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  • (Deck design and permit by Gary Erickson Architect. Ericksong.com | Structural engineering permit by JIT Professional Services Inc. | Deck Construction by TS Builders. TSBuilders.ca | Metal post foundations by Techno Metal Posts, Technometalpost.com)

Get a permit! Do it right!

Enjoying a backyard deck is one of the greatest joys of owning property. Here are 5 tips to help keep your deck legal and safe, using the building permit process.

Tip 1 - Get a building permit

Decks that measure over 2 feet high – from the ground level to the top of the deck – can require a building permit. In Ontario, this means your deck permit drawings will need to be designed and sealed by: a qualified technologist with an insured BCIN number (Building Code Identification Number), or a professional architect, or a professional engineer.

Seems a lot of trouble for a bit of wood floating above the ground, doesn’t it? But if you build your deck without the required permit, the cost and inconvenience of permitting and rebuilding of your now illegal deck, under pressure from the city authorities, can cause you considerably more stress. Also, an Order to Comply (OTC) or “ticket” given by a city inspector for even 1 mistake on your deck can be much more costly than doing it all right the first time. Permit fees will be doubled, and a fine and OTC tickets left for over a year may trigger a city court order action against you, so don’t stall.

Tip 2 - Get the zoning rules down before you lay out your deck

The city will have zoning bylaws dictating the legal width, depth and height of the deck. Some bylaws will allow only a certain depth – measured from your home front wall to the back of the deck. It doesn’t matter what happened next door, by the way. Zoning bylaws can change anytime, at the authority’s discretion. So don’t copy the neighbour’s deck, hoping it complies.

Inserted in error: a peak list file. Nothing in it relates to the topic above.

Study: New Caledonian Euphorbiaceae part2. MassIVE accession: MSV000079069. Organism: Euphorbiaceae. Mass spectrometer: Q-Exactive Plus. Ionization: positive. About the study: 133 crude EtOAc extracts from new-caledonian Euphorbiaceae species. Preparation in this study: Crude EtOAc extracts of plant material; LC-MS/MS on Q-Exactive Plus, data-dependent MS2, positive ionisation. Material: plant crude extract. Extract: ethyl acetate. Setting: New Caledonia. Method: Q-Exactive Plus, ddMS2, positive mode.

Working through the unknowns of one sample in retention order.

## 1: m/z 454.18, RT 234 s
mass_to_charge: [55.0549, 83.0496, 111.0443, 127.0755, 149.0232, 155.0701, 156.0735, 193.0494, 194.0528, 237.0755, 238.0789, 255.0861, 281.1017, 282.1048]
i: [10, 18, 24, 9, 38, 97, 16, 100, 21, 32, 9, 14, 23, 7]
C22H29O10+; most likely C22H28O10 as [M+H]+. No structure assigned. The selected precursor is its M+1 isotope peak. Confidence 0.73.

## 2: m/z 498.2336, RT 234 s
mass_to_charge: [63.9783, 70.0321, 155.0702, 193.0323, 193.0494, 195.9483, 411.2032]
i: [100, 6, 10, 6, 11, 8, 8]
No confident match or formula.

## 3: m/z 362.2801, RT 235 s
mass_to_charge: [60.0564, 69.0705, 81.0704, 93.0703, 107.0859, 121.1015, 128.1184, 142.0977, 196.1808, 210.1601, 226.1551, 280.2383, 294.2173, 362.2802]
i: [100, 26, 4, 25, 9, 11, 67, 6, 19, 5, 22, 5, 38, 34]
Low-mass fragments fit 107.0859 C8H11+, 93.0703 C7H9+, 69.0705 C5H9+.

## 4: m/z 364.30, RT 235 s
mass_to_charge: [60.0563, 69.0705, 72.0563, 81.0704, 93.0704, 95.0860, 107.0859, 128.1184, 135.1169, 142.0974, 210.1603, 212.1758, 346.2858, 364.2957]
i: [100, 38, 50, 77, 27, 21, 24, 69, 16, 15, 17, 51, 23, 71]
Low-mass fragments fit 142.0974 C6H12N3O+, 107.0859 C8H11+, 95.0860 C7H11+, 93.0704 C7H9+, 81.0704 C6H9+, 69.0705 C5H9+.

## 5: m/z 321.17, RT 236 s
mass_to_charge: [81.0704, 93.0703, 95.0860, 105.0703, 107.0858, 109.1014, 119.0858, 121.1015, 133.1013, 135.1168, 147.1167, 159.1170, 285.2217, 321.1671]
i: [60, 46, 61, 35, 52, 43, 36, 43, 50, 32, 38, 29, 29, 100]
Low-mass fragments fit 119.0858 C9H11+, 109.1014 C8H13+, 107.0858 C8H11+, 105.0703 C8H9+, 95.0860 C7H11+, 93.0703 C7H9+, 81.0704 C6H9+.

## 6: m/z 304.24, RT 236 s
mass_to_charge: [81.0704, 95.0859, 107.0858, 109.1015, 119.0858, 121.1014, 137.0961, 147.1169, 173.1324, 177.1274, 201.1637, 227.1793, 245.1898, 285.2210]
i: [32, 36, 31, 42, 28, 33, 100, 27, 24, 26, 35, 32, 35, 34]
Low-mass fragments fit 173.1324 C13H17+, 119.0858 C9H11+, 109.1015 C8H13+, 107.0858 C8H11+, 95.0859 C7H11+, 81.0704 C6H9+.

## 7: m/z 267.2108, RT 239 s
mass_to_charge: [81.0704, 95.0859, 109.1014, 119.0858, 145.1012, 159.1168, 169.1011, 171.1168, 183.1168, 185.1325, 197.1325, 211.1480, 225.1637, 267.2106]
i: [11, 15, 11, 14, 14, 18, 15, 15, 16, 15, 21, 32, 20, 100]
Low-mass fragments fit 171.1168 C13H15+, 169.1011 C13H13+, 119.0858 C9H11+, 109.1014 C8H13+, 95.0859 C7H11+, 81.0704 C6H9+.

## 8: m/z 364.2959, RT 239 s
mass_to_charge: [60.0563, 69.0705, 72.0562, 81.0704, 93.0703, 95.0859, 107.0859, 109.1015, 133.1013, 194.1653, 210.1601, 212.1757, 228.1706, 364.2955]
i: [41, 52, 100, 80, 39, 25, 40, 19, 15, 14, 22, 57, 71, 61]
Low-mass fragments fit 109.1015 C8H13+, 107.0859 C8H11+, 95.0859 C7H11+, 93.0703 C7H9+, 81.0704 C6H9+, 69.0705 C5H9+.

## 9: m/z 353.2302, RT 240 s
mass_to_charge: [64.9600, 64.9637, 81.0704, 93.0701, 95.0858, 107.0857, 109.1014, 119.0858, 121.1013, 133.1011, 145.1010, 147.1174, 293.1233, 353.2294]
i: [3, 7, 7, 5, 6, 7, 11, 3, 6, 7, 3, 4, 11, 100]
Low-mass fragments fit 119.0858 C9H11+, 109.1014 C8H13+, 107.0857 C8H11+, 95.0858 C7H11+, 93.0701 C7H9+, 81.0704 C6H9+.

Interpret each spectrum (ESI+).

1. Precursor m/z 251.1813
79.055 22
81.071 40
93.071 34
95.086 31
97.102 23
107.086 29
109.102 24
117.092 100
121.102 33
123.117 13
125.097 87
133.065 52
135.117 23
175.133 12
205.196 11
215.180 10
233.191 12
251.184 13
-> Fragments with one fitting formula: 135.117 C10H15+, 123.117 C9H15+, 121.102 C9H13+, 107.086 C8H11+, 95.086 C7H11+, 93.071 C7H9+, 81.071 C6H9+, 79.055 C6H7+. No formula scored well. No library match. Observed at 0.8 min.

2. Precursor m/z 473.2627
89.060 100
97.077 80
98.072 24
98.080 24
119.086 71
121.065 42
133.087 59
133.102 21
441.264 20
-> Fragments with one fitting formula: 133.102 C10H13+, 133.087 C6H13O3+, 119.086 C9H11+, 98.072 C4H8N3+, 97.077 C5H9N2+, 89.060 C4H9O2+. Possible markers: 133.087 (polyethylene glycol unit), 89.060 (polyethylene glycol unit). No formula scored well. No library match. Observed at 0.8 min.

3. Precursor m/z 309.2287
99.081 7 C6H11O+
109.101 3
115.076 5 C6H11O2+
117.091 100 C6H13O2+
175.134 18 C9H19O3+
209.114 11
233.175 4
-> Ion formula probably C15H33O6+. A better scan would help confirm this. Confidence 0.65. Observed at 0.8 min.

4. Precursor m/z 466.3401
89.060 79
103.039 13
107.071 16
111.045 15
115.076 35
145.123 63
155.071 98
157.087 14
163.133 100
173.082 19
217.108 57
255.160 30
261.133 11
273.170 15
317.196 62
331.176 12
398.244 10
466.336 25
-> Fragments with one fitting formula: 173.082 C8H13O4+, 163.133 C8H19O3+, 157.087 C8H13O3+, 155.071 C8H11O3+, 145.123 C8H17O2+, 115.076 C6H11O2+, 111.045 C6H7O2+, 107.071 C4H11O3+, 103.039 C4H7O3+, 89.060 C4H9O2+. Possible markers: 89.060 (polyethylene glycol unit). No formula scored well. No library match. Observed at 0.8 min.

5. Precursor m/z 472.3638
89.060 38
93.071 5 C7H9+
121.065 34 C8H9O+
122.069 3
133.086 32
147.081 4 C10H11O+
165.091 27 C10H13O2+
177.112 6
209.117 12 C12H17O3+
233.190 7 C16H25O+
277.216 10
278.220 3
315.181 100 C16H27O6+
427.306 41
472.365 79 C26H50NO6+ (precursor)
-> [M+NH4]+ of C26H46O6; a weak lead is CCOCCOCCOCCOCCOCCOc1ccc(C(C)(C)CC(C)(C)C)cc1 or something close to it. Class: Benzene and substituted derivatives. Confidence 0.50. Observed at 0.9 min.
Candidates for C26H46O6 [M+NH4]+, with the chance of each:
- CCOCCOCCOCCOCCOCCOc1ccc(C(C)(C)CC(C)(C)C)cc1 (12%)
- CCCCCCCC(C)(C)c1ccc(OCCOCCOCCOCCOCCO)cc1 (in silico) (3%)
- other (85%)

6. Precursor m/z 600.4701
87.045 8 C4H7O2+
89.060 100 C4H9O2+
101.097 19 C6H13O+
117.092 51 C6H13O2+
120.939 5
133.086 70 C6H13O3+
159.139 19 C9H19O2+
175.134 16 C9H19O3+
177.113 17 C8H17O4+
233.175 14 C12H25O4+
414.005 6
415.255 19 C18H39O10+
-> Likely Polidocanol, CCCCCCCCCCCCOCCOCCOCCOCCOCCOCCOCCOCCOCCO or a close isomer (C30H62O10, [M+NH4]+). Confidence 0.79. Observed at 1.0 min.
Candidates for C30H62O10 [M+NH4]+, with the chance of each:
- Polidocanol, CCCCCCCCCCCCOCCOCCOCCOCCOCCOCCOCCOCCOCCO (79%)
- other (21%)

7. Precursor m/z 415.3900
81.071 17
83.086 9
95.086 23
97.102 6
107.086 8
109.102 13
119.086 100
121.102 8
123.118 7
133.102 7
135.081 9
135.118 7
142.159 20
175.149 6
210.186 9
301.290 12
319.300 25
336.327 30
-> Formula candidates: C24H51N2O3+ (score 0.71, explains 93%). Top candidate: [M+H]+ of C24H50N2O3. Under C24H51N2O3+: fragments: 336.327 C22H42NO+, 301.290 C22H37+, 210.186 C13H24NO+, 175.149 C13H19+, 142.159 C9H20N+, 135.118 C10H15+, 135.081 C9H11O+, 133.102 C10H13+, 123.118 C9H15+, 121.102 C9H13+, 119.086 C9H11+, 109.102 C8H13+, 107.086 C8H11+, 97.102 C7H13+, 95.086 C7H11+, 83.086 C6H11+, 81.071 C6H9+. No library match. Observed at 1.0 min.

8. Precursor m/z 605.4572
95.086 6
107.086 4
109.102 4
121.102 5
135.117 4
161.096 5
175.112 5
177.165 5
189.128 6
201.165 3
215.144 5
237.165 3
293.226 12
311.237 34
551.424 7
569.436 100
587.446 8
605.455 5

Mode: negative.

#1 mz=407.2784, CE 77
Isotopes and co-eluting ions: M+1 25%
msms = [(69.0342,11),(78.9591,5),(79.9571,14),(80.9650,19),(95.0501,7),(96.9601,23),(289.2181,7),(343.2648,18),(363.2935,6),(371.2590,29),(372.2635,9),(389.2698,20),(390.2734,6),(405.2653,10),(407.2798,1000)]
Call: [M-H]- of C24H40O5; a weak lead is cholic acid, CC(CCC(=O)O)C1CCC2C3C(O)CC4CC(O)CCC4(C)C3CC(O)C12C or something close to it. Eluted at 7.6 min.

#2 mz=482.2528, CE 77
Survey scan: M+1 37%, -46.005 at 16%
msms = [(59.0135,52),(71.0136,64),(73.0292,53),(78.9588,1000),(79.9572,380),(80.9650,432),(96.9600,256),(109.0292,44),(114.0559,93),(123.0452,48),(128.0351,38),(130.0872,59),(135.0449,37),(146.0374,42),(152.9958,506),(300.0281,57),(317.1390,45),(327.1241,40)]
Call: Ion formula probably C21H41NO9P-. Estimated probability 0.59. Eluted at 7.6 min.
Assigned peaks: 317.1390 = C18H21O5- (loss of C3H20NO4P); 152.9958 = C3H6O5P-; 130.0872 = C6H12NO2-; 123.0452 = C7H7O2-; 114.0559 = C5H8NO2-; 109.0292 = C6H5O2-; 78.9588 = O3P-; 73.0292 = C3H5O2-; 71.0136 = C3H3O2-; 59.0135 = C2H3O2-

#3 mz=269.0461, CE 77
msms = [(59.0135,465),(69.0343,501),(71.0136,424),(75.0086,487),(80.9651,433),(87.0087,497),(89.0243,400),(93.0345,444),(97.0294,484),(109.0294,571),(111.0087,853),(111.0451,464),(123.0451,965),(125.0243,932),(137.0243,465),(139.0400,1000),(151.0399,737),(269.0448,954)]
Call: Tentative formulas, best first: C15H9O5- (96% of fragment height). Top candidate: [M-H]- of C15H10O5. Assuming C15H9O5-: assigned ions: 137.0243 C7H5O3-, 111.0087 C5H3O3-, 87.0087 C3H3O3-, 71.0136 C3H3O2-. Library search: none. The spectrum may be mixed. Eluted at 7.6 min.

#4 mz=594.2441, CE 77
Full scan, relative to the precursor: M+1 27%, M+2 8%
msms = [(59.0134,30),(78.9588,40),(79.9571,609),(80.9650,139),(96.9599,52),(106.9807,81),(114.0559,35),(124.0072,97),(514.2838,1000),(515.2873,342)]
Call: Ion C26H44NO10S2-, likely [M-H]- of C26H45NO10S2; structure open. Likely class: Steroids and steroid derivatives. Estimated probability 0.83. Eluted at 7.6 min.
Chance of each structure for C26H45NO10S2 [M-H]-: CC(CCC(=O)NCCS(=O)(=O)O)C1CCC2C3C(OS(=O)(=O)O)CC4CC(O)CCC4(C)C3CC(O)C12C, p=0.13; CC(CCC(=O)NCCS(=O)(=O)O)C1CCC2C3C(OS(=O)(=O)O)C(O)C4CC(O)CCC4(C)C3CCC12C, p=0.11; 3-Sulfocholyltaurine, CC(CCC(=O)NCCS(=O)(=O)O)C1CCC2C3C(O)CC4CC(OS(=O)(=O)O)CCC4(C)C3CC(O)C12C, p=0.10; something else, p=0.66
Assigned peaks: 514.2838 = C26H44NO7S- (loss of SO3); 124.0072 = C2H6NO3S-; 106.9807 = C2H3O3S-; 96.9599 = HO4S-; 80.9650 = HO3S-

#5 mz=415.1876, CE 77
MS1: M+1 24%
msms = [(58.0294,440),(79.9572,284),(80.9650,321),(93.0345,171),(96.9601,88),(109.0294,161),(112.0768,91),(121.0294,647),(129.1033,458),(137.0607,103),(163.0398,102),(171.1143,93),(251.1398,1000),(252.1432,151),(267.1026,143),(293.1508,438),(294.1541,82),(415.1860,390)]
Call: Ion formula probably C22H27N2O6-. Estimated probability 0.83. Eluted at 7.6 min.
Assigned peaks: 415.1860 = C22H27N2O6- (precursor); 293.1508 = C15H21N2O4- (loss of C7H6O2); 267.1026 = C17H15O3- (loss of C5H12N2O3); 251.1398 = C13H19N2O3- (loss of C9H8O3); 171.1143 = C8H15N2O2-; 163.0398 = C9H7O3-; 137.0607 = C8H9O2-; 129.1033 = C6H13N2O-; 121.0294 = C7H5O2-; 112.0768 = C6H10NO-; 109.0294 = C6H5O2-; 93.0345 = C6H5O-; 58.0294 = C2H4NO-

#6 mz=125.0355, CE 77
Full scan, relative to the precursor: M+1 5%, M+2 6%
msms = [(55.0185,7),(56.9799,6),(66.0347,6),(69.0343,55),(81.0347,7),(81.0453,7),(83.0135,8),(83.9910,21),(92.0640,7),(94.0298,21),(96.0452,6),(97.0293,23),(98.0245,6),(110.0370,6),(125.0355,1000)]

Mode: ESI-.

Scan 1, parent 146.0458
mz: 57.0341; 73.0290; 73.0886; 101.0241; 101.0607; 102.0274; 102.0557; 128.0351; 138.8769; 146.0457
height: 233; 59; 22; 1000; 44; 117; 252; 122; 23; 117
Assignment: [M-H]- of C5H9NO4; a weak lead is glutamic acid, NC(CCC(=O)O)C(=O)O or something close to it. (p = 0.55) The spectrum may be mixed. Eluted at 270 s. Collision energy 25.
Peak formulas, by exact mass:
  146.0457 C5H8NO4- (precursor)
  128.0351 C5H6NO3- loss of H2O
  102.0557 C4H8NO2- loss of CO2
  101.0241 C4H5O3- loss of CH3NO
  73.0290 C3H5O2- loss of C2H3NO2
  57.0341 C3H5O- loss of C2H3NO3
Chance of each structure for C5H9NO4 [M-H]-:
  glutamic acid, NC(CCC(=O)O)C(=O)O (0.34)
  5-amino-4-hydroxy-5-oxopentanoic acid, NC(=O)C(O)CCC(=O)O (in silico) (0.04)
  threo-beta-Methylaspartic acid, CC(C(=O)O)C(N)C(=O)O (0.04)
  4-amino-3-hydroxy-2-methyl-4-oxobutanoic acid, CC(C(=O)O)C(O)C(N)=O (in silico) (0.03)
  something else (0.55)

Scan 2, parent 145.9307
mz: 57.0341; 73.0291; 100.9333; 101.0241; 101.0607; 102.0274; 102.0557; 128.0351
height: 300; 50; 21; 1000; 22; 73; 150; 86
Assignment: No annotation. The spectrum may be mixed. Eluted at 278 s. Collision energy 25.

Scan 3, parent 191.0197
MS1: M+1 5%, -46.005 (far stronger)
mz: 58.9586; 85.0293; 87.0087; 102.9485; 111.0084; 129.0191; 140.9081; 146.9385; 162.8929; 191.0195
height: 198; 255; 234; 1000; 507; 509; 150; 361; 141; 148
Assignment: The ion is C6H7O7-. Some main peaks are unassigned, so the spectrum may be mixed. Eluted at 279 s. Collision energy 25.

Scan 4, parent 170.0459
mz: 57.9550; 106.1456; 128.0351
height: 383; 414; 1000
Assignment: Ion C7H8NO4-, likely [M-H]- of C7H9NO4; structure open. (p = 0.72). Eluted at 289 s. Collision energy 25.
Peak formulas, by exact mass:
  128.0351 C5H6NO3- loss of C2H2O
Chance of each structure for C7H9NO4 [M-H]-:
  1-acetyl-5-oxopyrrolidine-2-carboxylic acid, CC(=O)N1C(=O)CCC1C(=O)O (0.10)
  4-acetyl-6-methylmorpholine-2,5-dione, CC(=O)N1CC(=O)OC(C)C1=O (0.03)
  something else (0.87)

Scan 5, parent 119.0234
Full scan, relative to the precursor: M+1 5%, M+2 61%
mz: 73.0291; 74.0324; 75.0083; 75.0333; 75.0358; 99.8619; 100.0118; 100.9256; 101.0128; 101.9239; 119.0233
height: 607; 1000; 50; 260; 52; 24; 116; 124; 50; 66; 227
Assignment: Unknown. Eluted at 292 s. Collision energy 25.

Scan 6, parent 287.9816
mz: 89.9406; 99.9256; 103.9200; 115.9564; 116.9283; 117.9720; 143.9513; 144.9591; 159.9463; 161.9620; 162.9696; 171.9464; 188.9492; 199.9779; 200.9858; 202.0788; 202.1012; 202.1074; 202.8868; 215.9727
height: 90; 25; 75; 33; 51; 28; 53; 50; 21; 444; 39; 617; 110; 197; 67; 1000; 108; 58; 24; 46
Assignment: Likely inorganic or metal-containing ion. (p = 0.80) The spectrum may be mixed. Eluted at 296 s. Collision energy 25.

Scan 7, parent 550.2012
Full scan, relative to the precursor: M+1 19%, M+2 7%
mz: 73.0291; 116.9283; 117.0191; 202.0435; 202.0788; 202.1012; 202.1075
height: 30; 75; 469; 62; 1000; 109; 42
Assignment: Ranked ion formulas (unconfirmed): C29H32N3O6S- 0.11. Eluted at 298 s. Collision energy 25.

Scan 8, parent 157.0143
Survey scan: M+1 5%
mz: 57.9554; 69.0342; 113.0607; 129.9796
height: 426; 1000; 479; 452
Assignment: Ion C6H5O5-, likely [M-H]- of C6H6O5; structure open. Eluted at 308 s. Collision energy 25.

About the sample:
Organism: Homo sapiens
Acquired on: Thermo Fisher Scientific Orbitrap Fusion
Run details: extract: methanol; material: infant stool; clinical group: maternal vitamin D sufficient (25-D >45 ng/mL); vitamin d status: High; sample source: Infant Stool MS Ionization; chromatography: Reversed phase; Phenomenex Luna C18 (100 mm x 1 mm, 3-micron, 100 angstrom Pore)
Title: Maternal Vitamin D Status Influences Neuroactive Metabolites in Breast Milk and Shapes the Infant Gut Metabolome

How do you check these bylaws out? You can go to the city permit desk or let a pro handle it. The city building permit desk staff are prepared to help homeowners, if you need some quick advice.

After your deck is designed, and basic design documents are drawn, your designer may recommend a Zoning Certificate or ZC application. What if the Zoning Certificate application uncovers an illegal (not permitted) or nonconforming (not built right) deck, or file error, on the city property record? That is where the Committee of Adjustment (C of A) and your architect can help you.

Tip 3 - Getting a variance from the Committee of Adjustment

Those efforts to be friendly with your neighbours may now help you correct any errors in your property record (such as a nonconforming deck construction and deck design). The C of A application for a house can cost up to $2905.30 for the fee alone. Why? You’re asking your city authority and the neighbour for permission to legalize your construction or design, or correct your property record. It is a relatively complex democratic process, involving a letter to all neighbours within a 60 metre radius – all of them have a say. This is a common hidden cost to homeowners.

Tip 4 - I have an inspector ticket, but I bought my deck this way. Help!

If you have purchased your home from a licensed realtor, they likely have title insurance. Your lawyer can arrange for the cost of permits and construction to be paid by the realtor’s title insurance.

Tip 5 - Hire an experienced and insured deck contractor

Renomark.ca is a source of good renovation contractors. I know your relative is very handy, and has the time this summer, but a deck can be a dangerous thing for you if something goes terribly wrong. Poorly built decks run the risk of structural collapse. Don’t put yourself and your family at risk. Comply!